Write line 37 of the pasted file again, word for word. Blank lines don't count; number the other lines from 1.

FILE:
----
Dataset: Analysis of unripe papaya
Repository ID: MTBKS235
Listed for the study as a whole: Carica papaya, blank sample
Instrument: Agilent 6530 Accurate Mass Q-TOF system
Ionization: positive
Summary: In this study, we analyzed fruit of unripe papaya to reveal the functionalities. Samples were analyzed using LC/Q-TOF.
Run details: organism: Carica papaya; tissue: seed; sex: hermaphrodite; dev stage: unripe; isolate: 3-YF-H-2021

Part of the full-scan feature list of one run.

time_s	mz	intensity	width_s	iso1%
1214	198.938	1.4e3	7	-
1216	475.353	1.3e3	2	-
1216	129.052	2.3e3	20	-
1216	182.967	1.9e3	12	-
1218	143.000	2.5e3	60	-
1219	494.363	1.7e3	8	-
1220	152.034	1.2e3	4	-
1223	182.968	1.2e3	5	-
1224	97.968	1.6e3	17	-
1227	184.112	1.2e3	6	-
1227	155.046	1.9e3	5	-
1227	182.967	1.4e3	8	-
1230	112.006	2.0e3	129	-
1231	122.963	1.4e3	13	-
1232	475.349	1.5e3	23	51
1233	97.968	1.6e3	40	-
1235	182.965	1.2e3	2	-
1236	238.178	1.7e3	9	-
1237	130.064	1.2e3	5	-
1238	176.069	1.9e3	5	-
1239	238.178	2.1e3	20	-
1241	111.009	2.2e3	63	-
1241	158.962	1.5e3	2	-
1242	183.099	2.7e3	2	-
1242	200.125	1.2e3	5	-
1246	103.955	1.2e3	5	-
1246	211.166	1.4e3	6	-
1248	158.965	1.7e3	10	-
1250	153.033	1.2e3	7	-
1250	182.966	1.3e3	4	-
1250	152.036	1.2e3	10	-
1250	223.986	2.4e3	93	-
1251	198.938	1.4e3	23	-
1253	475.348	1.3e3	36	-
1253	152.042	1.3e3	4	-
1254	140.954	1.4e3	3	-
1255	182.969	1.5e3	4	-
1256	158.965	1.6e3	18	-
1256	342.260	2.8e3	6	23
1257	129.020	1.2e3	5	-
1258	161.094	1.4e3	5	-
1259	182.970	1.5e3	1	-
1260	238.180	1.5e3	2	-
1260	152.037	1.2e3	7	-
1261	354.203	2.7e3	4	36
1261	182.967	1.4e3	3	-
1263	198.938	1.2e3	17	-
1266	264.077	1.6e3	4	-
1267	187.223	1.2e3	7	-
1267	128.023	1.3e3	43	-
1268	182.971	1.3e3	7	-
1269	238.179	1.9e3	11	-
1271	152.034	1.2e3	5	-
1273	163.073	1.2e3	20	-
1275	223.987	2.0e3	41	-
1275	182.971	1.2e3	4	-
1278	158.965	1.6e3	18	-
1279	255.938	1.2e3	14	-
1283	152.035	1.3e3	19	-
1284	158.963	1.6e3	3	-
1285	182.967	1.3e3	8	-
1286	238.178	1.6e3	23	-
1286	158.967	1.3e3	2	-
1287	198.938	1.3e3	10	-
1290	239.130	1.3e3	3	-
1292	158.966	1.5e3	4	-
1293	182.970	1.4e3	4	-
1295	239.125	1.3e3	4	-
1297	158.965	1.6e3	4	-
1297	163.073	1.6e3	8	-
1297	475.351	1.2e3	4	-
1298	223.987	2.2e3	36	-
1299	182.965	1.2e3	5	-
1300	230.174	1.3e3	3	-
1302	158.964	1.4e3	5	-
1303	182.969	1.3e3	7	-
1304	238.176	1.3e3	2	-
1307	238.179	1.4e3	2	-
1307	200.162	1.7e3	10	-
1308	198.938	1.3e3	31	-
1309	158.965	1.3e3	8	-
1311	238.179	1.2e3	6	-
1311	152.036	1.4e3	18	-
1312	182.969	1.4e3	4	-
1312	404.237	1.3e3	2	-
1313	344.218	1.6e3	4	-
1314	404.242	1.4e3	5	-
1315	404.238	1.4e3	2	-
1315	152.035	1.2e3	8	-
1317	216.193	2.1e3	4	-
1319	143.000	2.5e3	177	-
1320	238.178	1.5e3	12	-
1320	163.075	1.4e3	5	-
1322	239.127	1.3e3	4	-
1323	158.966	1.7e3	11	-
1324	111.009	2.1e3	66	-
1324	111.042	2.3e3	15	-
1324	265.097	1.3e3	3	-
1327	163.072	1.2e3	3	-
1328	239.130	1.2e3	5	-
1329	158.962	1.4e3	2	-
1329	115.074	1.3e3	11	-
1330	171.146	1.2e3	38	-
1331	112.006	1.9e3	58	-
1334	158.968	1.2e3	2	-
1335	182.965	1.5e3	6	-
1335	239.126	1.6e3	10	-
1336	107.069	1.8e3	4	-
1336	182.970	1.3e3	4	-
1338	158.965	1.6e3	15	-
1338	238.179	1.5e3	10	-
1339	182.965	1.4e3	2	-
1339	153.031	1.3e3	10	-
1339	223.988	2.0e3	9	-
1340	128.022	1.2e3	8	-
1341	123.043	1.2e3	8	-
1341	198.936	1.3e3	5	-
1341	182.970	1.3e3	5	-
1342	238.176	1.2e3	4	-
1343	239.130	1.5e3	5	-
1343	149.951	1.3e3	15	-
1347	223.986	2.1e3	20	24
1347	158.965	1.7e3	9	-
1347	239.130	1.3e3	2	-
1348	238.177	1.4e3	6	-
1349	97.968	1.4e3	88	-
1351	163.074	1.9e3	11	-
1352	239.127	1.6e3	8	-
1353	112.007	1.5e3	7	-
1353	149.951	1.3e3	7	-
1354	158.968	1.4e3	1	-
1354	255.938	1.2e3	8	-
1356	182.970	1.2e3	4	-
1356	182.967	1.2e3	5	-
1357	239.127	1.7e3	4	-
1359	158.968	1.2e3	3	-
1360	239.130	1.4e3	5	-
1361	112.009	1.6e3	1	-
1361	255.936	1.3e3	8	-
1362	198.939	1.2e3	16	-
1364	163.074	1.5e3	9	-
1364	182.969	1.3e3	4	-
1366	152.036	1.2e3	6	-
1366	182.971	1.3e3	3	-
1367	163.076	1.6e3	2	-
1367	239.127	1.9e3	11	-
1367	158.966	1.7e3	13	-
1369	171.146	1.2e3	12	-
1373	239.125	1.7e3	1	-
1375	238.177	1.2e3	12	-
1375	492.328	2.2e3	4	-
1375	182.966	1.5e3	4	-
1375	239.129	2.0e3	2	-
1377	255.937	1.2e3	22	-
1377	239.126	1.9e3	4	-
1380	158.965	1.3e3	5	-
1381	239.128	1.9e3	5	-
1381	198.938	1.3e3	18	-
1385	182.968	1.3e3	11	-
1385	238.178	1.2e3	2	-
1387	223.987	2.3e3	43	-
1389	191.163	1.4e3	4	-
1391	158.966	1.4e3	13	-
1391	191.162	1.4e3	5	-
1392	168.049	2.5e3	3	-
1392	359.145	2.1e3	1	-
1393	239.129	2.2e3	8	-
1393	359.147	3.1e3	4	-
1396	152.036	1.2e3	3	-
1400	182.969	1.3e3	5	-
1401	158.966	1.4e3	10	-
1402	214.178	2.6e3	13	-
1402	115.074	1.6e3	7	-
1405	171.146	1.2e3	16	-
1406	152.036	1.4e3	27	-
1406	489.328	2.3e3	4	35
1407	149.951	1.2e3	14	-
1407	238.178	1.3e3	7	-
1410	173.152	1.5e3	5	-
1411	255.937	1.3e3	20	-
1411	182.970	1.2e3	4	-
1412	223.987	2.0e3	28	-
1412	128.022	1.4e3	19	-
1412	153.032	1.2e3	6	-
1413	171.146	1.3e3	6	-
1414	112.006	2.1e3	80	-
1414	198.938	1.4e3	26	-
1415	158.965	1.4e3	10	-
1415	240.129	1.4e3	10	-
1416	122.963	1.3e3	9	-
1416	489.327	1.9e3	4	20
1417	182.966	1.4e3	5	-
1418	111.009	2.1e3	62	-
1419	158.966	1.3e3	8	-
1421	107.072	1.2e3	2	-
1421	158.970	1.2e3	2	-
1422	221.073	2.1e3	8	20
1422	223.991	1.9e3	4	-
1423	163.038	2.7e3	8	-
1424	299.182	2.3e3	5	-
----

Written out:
1248	158.965	1.7e3	10	-